It's late July, that balmy time of year when everyone's thoughts naturally turn to the Producers' Guild of America Awards, due to take place on January 26 next year -- a mere six months away. And as of today, we know who will be receiving at least one of them. Whether or not The Weinstein Company manages a three-peat with the Guild's top prize -- after "The King's Speech" and "The Artist" were both named the year's best by the PGA -- their founding brothers will still take the stage, as Bob and Harvey Weinstein are to receive the Guild's Milestone Award for "historic contributions to the entertainment industry."

I know what you're thinking. It's about time these unassuming industry serfs received a little recognition for their tireless background work. But in all seriousness, an award for the Weinsteins from this guild isn't quite as much of a sop as it initially sounds: while TWC, and Miramax before it, have been rewarded for various productions, the brothers themselves have never claimed a PGA trophy. Harvey has been nominated as a producer for "Shakespeare in Love" and "Gangs of New York," as well as in the TV category for reality show "Project Runway," losing on all three occasions. Bob hasn't one nomination to his name.

You could argue that the PGA could have picked a more unsung honoree, but if the Milestone Award is intended the recognize the industry's greatest movers and shakers -- previous winners include Steven Spielberg, Walt Disney, Clint Eastwood and James Cameron -- how many contemporary producers are more worthy than Bob and Harvey Weinstein?

Sure, many of us may associate them with crafty Oscar campaigns and cannily tooled awards bait, but the Weinsteins changed the way independent and specialist cinema was perceived, distributed and marketed in the US, from "sex, lies and videotape" to "The Crying Game" to "Pulp Fiction" to, yes, "The English Patient" -- not to mention the more genre-oriented output of their offshoot company Dimension Films, peaking with the "Scream" series.

They may take some flak for steering the odd vanilla film to awards glory, but they've long fought the good fight for more challenging fare, be it Miramax's "The Piano" or The Weinstein Company's "Blue Valentine." (And frankly, whatever you make of "The Artist," what other studio could have made an Oscar juggernaut out of a silent, black-and-white French production?) They've even coaxed American audiences to the odd documentary or foreign-language title -- not always the most highbrow ones, but their great strength lies in knowing what will play, and to whom. Truth is, they opened the door for a lot of films that might be outside their own wheelhouse these days.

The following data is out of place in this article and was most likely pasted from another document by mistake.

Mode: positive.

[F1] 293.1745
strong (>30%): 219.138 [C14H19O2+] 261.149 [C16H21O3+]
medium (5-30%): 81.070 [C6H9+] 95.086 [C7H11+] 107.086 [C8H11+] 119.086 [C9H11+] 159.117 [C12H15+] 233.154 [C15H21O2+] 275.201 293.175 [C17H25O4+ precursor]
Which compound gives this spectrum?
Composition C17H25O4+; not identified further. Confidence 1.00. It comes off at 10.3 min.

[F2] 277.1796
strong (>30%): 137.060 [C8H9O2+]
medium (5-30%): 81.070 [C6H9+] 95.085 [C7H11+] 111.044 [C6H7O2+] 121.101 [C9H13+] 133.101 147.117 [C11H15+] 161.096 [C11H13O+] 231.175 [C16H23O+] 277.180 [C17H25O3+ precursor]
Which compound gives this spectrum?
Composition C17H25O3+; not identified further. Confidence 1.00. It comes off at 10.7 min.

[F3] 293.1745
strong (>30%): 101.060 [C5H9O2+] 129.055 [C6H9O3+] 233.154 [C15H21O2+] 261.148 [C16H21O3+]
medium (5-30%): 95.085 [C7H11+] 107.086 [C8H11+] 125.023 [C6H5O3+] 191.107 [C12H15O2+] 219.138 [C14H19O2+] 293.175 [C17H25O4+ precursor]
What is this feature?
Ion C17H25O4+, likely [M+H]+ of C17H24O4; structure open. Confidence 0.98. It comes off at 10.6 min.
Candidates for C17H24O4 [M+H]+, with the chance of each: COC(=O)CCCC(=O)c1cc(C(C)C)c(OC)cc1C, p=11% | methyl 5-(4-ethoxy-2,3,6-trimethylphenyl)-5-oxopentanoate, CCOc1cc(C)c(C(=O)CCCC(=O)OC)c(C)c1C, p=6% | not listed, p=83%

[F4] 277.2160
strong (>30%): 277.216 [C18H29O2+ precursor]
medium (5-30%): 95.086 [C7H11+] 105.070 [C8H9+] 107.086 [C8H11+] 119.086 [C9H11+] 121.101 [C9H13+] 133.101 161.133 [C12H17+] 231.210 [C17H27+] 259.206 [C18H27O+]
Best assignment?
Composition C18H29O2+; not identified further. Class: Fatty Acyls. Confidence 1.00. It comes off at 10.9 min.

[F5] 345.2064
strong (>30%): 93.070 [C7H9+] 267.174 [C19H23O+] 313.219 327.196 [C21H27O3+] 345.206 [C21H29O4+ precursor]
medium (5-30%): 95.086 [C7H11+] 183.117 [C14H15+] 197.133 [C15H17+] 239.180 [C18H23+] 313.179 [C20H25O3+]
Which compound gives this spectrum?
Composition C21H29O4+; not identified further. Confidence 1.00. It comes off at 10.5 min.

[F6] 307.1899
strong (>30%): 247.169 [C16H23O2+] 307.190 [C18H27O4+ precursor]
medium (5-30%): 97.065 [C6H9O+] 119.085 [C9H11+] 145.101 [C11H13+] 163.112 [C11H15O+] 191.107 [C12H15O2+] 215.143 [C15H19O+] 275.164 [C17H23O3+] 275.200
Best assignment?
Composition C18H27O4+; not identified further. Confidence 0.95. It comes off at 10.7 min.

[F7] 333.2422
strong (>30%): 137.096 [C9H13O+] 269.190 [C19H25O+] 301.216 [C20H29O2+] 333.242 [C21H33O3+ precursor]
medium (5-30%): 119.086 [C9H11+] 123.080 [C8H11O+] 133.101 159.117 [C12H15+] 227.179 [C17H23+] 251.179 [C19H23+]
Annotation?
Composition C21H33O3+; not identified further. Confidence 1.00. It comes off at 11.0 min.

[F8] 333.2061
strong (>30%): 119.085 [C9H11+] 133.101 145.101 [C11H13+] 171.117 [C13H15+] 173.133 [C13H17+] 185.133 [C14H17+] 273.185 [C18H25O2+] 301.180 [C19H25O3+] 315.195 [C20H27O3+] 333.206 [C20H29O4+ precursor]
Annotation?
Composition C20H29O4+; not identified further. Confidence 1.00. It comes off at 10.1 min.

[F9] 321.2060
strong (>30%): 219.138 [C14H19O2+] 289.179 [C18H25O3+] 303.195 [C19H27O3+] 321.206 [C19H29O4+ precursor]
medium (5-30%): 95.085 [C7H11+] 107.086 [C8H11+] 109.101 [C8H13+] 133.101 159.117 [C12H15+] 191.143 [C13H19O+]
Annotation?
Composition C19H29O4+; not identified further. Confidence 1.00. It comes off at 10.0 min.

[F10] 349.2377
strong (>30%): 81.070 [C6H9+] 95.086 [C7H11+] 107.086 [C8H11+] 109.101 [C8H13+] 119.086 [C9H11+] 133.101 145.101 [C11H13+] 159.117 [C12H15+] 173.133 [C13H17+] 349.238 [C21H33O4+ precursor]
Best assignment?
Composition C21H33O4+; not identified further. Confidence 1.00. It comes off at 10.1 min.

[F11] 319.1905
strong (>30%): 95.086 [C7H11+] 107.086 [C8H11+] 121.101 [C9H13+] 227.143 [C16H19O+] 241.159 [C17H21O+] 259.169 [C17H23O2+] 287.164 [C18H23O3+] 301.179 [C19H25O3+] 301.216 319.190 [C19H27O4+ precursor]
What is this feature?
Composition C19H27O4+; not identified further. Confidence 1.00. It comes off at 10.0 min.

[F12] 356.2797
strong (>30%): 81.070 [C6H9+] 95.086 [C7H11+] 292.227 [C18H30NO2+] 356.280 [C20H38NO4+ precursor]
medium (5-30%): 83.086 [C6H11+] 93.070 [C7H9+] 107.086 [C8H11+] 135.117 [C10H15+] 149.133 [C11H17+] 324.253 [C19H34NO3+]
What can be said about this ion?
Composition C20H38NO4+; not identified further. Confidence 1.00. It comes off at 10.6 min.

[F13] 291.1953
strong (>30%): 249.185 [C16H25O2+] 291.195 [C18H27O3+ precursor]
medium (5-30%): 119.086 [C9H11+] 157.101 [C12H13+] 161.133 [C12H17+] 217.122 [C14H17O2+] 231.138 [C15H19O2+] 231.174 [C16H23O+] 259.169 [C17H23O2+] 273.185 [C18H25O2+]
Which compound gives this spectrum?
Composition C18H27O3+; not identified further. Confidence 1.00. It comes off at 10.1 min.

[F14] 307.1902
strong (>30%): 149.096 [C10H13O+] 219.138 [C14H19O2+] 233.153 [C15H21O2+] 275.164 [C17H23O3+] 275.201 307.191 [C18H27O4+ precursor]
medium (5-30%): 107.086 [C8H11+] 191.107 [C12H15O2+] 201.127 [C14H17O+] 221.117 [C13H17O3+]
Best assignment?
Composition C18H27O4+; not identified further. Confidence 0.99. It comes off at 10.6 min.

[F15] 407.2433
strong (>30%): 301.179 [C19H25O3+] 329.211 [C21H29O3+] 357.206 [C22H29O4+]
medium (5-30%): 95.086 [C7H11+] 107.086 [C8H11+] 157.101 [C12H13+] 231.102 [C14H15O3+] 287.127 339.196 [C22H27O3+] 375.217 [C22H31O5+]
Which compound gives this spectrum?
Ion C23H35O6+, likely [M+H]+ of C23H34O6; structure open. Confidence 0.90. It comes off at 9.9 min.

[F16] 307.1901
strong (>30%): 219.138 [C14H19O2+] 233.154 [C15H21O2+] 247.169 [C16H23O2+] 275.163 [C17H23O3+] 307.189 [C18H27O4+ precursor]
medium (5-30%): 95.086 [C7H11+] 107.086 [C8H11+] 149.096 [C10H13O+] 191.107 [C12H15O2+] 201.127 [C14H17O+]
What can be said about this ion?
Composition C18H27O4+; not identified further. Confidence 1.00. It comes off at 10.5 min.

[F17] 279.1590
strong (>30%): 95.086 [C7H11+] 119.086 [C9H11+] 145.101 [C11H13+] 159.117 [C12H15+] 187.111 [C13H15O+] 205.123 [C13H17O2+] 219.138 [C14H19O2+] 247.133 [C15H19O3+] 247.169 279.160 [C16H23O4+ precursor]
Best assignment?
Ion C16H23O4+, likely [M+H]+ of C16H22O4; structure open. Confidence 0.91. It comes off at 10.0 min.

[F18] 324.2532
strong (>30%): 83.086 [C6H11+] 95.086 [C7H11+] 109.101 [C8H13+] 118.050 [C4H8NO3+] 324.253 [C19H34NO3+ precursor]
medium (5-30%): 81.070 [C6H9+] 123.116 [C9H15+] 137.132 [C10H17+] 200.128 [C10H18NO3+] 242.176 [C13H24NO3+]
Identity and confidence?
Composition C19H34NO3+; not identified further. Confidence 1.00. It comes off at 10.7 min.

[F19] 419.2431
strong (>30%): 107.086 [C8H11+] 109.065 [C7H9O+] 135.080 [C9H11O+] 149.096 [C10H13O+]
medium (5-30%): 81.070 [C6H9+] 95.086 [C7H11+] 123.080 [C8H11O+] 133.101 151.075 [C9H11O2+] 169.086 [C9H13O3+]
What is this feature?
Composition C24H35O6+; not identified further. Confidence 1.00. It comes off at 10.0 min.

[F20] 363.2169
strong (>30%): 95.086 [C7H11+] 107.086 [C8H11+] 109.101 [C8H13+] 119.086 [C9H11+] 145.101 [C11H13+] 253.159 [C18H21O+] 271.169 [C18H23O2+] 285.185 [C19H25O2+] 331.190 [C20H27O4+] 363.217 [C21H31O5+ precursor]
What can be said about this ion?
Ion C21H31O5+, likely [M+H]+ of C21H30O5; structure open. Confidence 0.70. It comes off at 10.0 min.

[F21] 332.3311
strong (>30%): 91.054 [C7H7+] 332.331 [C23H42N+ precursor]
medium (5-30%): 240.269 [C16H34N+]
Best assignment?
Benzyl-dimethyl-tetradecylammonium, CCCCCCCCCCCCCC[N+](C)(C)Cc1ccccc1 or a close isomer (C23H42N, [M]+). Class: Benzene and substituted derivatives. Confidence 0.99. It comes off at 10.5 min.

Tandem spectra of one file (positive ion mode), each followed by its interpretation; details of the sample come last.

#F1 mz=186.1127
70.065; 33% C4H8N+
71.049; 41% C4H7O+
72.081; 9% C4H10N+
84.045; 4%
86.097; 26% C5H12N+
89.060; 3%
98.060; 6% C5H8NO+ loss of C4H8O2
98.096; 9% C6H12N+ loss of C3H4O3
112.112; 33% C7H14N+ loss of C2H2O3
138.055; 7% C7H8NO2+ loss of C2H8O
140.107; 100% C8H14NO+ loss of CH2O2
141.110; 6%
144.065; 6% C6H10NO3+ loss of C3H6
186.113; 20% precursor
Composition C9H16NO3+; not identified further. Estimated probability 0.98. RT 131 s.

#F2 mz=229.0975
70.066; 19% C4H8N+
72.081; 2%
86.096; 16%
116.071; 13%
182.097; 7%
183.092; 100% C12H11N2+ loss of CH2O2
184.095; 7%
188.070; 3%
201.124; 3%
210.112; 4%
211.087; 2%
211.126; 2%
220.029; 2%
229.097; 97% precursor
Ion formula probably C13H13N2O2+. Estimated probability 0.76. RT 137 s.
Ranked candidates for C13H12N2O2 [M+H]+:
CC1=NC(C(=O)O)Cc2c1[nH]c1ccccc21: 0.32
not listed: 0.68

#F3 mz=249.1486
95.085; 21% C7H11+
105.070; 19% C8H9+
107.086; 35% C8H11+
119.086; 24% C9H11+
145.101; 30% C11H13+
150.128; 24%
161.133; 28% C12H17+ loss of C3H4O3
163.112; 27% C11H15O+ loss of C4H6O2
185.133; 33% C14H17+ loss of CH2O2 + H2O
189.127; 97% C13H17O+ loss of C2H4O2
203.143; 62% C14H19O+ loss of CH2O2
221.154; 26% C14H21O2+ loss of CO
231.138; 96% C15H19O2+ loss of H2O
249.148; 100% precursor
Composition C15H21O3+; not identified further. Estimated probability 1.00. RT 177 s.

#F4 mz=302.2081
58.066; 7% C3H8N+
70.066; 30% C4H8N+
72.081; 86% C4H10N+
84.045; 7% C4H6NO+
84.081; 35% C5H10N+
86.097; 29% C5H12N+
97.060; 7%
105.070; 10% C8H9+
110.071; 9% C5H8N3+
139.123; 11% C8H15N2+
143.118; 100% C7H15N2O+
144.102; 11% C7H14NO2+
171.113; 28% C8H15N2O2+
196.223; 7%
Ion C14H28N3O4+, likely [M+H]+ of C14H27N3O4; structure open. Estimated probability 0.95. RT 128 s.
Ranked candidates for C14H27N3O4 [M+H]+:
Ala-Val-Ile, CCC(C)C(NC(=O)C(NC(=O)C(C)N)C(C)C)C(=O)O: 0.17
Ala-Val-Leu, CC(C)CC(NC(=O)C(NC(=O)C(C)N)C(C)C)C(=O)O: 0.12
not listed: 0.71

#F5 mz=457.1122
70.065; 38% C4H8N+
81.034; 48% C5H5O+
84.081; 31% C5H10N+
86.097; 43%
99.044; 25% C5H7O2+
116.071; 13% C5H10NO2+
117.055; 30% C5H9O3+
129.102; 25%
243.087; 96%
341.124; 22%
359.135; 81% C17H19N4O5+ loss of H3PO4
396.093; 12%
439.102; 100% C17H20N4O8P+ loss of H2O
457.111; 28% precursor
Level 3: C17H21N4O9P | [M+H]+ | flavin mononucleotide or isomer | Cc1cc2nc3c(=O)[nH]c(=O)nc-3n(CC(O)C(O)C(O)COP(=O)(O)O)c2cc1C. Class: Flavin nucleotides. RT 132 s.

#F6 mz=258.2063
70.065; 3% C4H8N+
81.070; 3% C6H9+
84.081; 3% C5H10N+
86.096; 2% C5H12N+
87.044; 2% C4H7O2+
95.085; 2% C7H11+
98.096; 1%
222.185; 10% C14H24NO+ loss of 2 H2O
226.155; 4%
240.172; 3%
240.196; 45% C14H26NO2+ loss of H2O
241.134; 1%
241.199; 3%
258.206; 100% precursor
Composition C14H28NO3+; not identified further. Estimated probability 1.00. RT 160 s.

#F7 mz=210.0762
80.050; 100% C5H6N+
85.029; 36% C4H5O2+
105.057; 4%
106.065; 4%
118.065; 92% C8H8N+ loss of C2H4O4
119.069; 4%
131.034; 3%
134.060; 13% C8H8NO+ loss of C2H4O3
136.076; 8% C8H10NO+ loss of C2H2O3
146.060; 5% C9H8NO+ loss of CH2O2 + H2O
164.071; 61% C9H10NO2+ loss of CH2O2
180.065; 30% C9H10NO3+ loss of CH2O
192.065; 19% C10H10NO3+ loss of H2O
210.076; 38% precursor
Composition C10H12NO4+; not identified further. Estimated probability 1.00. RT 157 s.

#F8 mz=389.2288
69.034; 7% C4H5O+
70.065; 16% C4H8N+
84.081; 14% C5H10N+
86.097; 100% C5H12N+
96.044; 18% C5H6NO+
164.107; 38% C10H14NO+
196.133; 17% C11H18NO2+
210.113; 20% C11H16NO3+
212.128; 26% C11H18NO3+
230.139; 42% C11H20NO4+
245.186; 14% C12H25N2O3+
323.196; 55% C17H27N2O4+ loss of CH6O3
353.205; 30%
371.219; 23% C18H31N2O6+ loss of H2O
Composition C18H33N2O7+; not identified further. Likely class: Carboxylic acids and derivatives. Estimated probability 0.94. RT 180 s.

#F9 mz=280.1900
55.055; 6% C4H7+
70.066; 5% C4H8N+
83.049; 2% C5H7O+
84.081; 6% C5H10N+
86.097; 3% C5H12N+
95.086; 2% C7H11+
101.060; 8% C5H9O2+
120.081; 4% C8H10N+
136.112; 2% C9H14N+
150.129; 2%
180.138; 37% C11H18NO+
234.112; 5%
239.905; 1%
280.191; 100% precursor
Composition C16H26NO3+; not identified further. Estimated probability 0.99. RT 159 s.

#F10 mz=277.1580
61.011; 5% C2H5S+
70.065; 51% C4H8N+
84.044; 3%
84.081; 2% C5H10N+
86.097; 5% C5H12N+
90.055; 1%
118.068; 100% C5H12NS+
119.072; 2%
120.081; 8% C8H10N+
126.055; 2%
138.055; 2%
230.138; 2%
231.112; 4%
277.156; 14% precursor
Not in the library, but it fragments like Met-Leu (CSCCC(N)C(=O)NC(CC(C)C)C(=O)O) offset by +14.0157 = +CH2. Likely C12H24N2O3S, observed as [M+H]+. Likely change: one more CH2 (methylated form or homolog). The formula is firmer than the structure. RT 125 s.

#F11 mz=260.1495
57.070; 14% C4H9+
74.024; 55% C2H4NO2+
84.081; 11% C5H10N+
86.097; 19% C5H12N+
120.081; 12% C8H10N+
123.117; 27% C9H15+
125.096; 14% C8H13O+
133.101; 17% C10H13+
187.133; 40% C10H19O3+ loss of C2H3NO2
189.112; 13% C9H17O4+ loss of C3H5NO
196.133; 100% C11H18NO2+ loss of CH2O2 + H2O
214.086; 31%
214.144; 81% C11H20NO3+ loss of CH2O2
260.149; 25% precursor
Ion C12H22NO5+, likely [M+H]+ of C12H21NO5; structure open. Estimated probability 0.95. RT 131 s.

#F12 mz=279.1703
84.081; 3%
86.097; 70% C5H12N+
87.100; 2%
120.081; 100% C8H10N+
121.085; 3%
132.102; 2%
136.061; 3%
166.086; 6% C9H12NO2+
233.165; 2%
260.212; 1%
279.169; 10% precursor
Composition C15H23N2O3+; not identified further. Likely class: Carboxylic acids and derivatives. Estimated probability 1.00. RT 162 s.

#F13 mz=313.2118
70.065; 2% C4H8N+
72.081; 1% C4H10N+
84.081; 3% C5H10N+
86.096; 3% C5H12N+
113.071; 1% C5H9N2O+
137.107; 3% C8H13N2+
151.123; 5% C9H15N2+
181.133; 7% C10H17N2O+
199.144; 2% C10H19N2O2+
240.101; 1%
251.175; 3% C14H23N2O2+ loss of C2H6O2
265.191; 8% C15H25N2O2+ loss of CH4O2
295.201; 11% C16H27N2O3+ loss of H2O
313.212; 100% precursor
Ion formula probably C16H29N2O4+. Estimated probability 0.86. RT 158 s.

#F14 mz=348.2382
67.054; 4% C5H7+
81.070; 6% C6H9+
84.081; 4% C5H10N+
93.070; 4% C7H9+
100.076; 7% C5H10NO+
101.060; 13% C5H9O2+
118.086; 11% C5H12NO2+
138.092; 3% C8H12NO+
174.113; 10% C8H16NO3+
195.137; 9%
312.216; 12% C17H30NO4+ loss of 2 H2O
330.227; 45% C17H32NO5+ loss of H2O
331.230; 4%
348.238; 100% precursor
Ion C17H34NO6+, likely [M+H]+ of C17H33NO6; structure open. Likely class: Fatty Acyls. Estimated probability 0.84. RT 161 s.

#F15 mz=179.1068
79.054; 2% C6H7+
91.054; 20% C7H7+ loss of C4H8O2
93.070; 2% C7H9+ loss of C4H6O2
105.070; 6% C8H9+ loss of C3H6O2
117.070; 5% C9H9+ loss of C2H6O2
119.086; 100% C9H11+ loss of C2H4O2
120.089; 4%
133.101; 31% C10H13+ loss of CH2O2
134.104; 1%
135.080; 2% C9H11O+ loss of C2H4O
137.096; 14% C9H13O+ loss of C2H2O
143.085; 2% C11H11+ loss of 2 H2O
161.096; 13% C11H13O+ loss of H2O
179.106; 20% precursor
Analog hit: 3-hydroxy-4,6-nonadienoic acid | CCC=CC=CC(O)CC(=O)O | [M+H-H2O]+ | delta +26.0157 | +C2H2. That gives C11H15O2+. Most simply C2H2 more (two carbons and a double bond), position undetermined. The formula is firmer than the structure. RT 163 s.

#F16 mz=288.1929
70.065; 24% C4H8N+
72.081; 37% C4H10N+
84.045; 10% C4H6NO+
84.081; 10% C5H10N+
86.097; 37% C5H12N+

Meanwhile, the prize pony for the 2012 awards derby -- barring any surprise arrivals on the fall festival circuit -- currently looks to be Paul Thomas Anderson's "The Master," which should hopefully fall on the more adventurous side of their slate. Assuming it receives the desired reviews, they'll be pushing hard for a third consecutive Best Picture win -- which means January's PGA Awards could be a very Weinstein-flavored night indeed.

Edited press release:

The Producers Guild of America (PGA) announced today that legendary filmmakers Bob and Harvey Weinstein, co-founders and Co-Chairmen of The Weinstein Company, will be honored with the 2013 Milestone Award. The award will be presented to the Weinsteins at the 24th Annual Producers Guild Awards ceremony on Saturday, January 26, 2013 at the Beverly Hilton Hotel.

The Milestone Award is the Guild’s highest honor recognizing an individual or team who has made historic contributions to the entertainment industry. In the past, the Producers Guild has paid tribute to such industry leaders as Clint Eastwood, Jeffrey Katzenberg, Steven Spielberg, Walt Disney, James Cameron, Ron Meyer and last year’s 2012 recipient Leslie Moonves, among others.

“Beginning in the late 1970s with Miramax Films and continuing through today with The Weinstein Company, Bob and Harvey consistently seek out, nurture and help bring audiences the stories that others are often afraid to tell,” said Producers Guild National Board member and Awards Chair Michael De Luca (MONEYBALL, THE SOCIAL NETWORK). “Their passionate regard for the spectacular diversity and resolve of the human spirit has brought us such iconic and award-winning films as THE CRYING GAME, SHAKESPEARE IN LOVE, PULP FICTION, THE ENGLISH PATIENT, GOOD WILL HUNTING, THE KING’S SPEECH and most recently, THE ARTIST and the courageous documentary, BULLY. Bob and Harvey’s brave dedication to emerging producers and other storytellers has virtually redefined the term ‘independent film,’ making it possible for some of our culture’s most vital stories to break out from the shadows of smaller arthouse theaters into the bright light of large multiplexes around the globe. We salute them for their contributions to our industry, and we are so proud to recognize them with the Guild’s highest honor.”

“We couldn’t be more thankful to our fellow producers and the many predecessors who’ve inspired us and guided the independent film world to its present state,” said Bob and Harvey Weinstein. “It is easy to be dedicated to something you love. Without our peers who’ve joined us in taking chances on the first time director or the unknown talent, and without the curious audiences who take chances on the movie with subtitles or better yet, no sound or color, we wouldn’t be where we are today. We’re deeply honored and humbled for this recognition from the Producers Guild of America for our life’s work.”

 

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